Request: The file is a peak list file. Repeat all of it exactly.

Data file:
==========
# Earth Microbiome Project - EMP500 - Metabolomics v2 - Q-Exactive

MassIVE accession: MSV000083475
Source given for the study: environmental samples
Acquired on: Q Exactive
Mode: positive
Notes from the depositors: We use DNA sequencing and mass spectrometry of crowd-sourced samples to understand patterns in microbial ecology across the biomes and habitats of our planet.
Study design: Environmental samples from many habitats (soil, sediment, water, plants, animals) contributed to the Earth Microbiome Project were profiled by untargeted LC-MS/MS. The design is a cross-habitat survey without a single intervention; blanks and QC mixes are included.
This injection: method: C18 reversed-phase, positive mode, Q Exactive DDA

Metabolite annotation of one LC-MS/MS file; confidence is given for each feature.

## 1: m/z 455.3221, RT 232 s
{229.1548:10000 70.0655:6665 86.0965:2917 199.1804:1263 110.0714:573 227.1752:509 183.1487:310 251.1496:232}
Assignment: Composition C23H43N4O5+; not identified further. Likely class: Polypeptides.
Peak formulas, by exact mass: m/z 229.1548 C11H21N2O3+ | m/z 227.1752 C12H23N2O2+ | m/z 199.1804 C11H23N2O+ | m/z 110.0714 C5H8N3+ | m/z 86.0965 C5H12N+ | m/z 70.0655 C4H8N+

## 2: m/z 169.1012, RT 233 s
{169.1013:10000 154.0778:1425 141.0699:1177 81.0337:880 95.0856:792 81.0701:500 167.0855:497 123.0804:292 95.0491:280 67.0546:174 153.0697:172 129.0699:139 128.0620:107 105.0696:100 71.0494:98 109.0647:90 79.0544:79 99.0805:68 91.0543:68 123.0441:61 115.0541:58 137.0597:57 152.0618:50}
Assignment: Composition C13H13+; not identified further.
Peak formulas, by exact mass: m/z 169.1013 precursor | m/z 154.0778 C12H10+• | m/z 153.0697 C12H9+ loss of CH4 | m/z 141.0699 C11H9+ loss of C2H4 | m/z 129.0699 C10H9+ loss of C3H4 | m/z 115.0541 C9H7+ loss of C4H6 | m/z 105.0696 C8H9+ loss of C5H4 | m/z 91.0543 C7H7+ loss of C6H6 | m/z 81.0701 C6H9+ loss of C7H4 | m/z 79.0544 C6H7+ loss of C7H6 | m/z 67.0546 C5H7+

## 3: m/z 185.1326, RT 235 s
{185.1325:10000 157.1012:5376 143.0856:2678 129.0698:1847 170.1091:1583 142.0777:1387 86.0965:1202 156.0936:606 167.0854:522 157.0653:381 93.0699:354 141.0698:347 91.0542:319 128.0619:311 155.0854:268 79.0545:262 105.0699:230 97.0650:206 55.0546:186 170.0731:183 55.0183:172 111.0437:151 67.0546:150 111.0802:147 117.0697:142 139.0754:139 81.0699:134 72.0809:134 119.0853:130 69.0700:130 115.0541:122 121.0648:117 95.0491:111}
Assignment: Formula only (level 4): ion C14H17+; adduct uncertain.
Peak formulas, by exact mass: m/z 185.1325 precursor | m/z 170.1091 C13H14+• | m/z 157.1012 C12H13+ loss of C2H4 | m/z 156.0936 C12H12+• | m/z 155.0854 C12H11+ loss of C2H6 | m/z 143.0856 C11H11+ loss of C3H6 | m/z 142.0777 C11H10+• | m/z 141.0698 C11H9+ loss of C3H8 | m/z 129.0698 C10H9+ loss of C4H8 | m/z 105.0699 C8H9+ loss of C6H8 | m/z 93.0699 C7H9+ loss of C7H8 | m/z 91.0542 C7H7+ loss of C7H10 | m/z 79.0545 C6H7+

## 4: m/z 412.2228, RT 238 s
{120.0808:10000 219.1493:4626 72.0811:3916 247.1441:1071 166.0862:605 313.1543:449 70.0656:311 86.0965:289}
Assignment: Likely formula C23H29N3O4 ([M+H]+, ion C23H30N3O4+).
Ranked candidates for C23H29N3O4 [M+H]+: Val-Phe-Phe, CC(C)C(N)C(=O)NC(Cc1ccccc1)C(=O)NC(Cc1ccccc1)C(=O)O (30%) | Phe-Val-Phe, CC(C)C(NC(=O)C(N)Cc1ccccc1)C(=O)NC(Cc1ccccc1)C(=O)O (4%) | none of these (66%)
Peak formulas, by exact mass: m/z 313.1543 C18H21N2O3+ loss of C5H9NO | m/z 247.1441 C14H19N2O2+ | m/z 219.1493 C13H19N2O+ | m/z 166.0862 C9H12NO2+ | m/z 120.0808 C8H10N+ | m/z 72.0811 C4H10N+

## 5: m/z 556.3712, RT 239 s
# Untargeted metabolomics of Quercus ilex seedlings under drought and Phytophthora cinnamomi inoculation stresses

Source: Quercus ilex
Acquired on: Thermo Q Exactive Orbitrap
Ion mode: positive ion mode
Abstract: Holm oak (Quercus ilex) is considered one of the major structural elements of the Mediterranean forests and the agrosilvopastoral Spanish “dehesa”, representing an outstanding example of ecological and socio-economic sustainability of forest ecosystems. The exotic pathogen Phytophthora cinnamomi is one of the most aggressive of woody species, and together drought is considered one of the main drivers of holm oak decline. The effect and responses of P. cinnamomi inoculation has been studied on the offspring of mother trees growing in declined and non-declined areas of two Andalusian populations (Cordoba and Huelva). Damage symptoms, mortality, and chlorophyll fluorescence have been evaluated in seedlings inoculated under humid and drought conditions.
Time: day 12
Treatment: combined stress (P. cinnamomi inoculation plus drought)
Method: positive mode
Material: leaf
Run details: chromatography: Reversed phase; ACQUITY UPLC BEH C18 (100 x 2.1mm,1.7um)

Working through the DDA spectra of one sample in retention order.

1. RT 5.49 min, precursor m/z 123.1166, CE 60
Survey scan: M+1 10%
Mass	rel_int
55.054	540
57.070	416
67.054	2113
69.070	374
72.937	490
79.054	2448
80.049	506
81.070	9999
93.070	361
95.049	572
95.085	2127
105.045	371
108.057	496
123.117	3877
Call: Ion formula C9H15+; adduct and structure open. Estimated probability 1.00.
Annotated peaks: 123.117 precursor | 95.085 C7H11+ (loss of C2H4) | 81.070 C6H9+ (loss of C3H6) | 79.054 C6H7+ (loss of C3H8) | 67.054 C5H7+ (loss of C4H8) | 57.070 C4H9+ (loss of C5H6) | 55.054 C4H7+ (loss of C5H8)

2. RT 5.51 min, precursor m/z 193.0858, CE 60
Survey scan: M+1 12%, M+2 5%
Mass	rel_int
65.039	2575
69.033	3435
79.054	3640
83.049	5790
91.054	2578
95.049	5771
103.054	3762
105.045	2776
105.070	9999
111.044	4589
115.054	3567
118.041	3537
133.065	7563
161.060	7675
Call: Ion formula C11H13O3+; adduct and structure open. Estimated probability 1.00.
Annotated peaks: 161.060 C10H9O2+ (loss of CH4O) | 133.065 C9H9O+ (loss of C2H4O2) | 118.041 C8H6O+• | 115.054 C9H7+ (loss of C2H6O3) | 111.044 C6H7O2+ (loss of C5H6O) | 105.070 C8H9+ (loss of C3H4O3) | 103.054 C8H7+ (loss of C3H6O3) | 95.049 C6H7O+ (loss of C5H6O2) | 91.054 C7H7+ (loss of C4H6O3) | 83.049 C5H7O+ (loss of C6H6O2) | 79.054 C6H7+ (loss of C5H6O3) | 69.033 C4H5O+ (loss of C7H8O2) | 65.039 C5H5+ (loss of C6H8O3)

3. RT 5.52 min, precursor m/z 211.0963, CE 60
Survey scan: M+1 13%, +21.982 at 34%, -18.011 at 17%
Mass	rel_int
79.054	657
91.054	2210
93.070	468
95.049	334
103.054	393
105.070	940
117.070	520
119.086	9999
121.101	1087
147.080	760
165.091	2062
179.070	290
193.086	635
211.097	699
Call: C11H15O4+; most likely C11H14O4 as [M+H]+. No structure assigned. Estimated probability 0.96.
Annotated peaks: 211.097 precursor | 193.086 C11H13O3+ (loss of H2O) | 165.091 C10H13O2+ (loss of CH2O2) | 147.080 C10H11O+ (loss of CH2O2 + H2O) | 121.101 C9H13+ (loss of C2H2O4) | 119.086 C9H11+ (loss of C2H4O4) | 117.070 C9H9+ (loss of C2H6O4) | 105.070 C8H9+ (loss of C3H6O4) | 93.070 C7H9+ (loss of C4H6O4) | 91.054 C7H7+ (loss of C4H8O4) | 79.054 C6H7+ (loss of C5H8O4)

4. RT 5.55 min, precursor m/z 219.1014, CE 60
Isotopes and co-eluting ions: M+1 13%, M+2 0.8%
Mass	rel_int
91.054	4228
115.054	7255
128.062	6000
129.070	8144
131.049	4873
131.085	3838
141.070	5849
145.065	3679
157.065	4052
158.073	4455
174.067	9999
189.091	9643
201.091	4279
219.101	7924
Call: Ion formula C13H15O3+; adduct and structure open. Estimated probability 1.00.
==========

# Earth Microbiome Project - EMP500 - Metabolomics v2 - Q-Exactive

MassIVE accession: MSV000083475
Source given for the study: environmental samples
Acquired on: Q Exactive
Mode: positive
Notes from the depositors: We use DNA sequencing and mass spectrometry of crowd-sourced samples to understand patterns in microbial ecology across the biomes and habitats of our planet.
Study design: Environmental samples from many habitats (soil, sediment, water, plants, animals) contributed to the Earth Microbiome Project were profiled by untargeted LC-MS/MS. The design is a cross-habitat survey without a single intervention; blanks and QC mixes are included.
This injection: method: C18 reversed-phase, positive mode, Q Exactive DDA

Metabolite annotation of one LC-MS/MS file; confidence is given for each feature.

## 1: m/z 455.3221, RT 232 s
{229.1548:10000 70.0655:6665 86.0965:2917 199.1804:1263 110.0714:573 227.1752:509 183.1487:310 251.1496:232}
Assignment: Composition C23H43N4O5+; not identified further. Likely class: Polypeptides.
Peak formulas, by exact mass: m/z 229.1548 C11H21N2O3+ | m/z 227.1752 C12H23N2O2+ | m/z 199.1804 C11H23N2O+ | m/z 110.0714 C5H8N3+ | m/z 86.0965 C5H12N+ | m/z 70.0655 C4H8N+

## 2: m/z 169.1012, RT 233 s
{169.1013:10000 154.0778:1425 141.0699:1177 81.0337:880 95.0856:792 81.0701:500 167.0855:497 123.0804:292 95.0491:280 67.0546:174 153.0697:172 129.0699:139 128.0620:107 105.0696:100 71.0494:98 109.0647:90 79.0544:79 99.0805:68 91.0543:68 123.0441:61 115.0541:58 137.0597:57 152.0618:50}
Assignment: Composition C13H13+; not identified further.
Peak formulas, by exact mass: m/z 169.1013 precursor | m/z 154.0778 C12H10+• | m/z 153.0697 C12H9+ loss of CH4 | m/z 141.0699 C11H9+ loss of C2H4 | m/z 129.0699 C10H9+ loss of C3H4 | m/z 115.0541 C9H7+ loss of C4H6 | m/z 105.0696 C8H9+ loss of C5H4 | m/z 91.0543 C7H7+ loss of C6H6 | m/z 81.0701 C6H9+ loss of C7H4 | m/z 79.0544 C6H7+ loss of C7H6 | m/z 67.0546 C5H7+

## 3: m/z 185.1326, RT 235 s
{185.1325:10000 157.1012:5376 143.0856:2678 129.0698:1847 170.1091:1583 142.0777:1387 86.0965:1202 156.0936:606 167.0854:522 157.0653:381 93.0699:354 141.0698:347 91.0542:319 128.0619:311 155.0854:268 79.0545:262 105.0699:230 97.0650:206 55.0546:186 170.0731:183 55.0183:172 111.0437:151 67.0546:150 111.0802:147 117.0697:142 139.0754:139 81.0699:134 72.0809:134 119.0853:130 69.0700:130 115.0541:122 121.0648:117 95.0491:111}
Assignment: Formula only (level 4): ion C14H17+; adduct uncertain.
Peak formulas, by exact mass: m/z 185.1325 precursor | m/z 170.1091 C13H14+• | m/z 157.1012 C12H13+ loss of C2H4 | m/z 156.0936 C12H12+• | m/z 155.0854 C12H11+ loss of C2H6 | m/z 143.0856 C11H11+ loss of C3H6 | m/z 142.0777 C11H10+• | m/z 141.0698 C11H9+ loss of C3H8 | m/z 129.0698 C10H9+ loss of C4H8 | m/z 105.0699 C8H9+ loss of C6H8 | m/z 93.0699 C7H9+ loss of C7H8 | m/z 91.0542 C7H7+ loss of C7H10 | m/z 79.0545 C6H7+

## 4: m/z 412.2228, RT 238 s
{120.0808:10000 219.1493:4626 72.0811:3916 247.1441:1071 166.0862:605 313.1543:449 70.0656:311 86.0965:289}
Assignment: Likely formula C23H29N3O4 ([M+H]+, ion C23H30N3O4+).
Ranked candidates for C23H29N3O4 [M+H]+: Val-Phe-Phe, CC(C)C(N)C(=O)NC(Cc1ccccc1)C(=O)NC(Cc1ccccc1)C(=O)O (30%) | Phe-Val-Phe, CC(C)C(NC(=O)C(N)Cc1ccccc1)C(=O)NC(Cc1ccccc1)C(=O)O (4%) | none of these (66%)
Peak formulas, by exact mass: m/z 313.1543 C18H21N2O3+ loss of C5H9NO | m/z 247.1441 C14H19N2O2+ | m/z 219.1493 C13H19N2O+ | m/z 166.0862 C9H12NO2+ | m/z 120.0808 C8H10N+ | m/z 72.0811 C4H10N+

## 5: m/z 556.3712, RT 239 s
# Untargeted metabolomics of Quercus ilex seedlings under drought and Phytophthora cinnamomi inoculation stresses

Source: Quercus ilex
Acquired on: Thermo Q Exactive Orbitrap
Ion mode: positive ion mode
Abstract: Holm oak (Quercus ilex) is considered one of the major structural elements of the Mediterranean forests and the agrosilvopastoral Spanish “dehesa”, representing an outstanding example of ecological and socio-economic sustainability of forest ecosystems. The exotic pathogen Phytophthora cinnamomi is one of the most aggressive of woody species, and together drought is considered one of the main drivers of holm oak decline. The effect and responses of P. cinnamomi inoculation has been studied on the offspring of mother trees growing in declined and non-declined areas of two Andalusian populations (Cordoba and Huelva). Damage symptoms, mortality, and chlorophyll fluorescence have been evaluated in seedlings inoculated under humid and drought conditions.
Time: day 12
Treatment: combined stress (P. cinnamomi inoculation plus drought)
Method: positive mode
Material: leaf
Run details: chromatography: Reversed phase; ACQUITY UPLC BEH C18 (100 x 2.1mm,1.7um)

Working through the DDA spectra of one sample in retention order.

1. RT 5.49 min, precursor m/z 123.1166, CE 60
Survey scan: M+1 10%
Mass	rel_int
55.054	540
57.070	416
67.054	2113
69.070	374
72.937	490
79.054	2448
80.049	506
81.070	9999
93.070	361
95.049	572
95.085	2127
105.045	371
108.057	496
123.117	3877
Call: Ion formula C9H15+; adduct and structure open. Estimated probability 1.00.
Annotated peaks: 123.117 precursor | 95.085 C7H11+ (loss of C2H4) | 81.070 C6H9+ (loss of C3H6) | 79.054 C6H7+ (loss of C3H8) | 67.054 C5H7+ (loss of C4H8) | 57.070 C4H9+ (loss of C5H6) | 55.054 C4H7+ (loss of C5H8)

2. RT 5.51 min, precursor m/z 193.0858, CE 60
Survey scan: M+1 12%, M+2 5%
Mass	rel_int
65.039	2575
69.033	3435
79.054	3640
83.049	5790
91.054	2578
95.049	5771
103.054	3762
105.045	2776
105.070	9999
111.044	4589
115.054	3567
118.041	3537
133.065	7563
161.060	7675
Call: Ion formula C11H13O3+; adduct and structure open. Estimated probability 1.00.
Annotated peaks: 161.060 C10H9O2+ (loss of CH4O) | 133.065 C9H9O+ (loss of C2H4O2) | 118.041 C8H6O+• | 115.054 C9H7+ (loss of C2H6O3) | 111.044 C6H7O2+ (loss of C5H6O) | 105.070 C8H9+ (loss of C3H4O3) | 103.054 C8H7+ (loss of C3H6O3) | 95.049 C6H7O+ (loss of C5H6O2) | 91.054 C7H7+ (loss of C4H6O3) | 83.049 C5H7O+ (loss of C6H6O2) | 79.054 C6H7+ (loss of C5H6O3) | 69.033 C4H5O+ (loss of C7H8O2) | 65.039 C5H5+ (loss of C6H8O3)

3. RT 5.52 min, precursor m/z 211.0963, CE 60
Survey scan: M+1 13%, +21.982 at 34%, -18.011 at 17%
Mass	rel_int
79.054	657
91.054	2210
93.070	468
95.049	334
103.054	393
105.070	940
117.070	520
119.086	9999
121.101	1087
147.080	760
165.091	2062
179.070	290
193.086	635
211.097	699
Call: C11H15O4+; most likely C11H14O4 as [M+H]+. No structure assigned. Estimated probability 0.96.
Annotated peaks: 211.097 precursor | 193.086 C11H13O3+ (loss of H2O) | 165.091 C10H13O2+ (loss of CH2O2) | 147.080 C10H11O+ (loss of CH2O2 + H2O) | 121.101 C9H13+ (loss of C2H2O4) | 119.086 C9H11+ (loss of C2H4O4) | 117.070 C9H9+ (loss of C2H6O4) | 105.070 C8H9+ (loss of C3H6O4) | 93.070 C7H9+ (loss of C4H6O4) | 91.054 C7H7+ (loss of C4H8O4) | 79.054 C6H7+ (loss of C5H8O4)

4. RT 5.55 min, precursor m/z 219.1014, CE 60
Isotopes and co-eluting ions: M+1 13%, M+2 0.8%
Mass	rel_int
91.054	4228
115.054	7255
128.062	6000
129.070	8144
131.049	4873
131.085	3838
141.070	5849
145.065	3679
157.065	4052
158.073	4455
174.067	9999
189.091	9643
201.091	4279
219.101	7924
Call: Ion formula C13H15O3+; adduct and structure open. Estimated probability 1.00.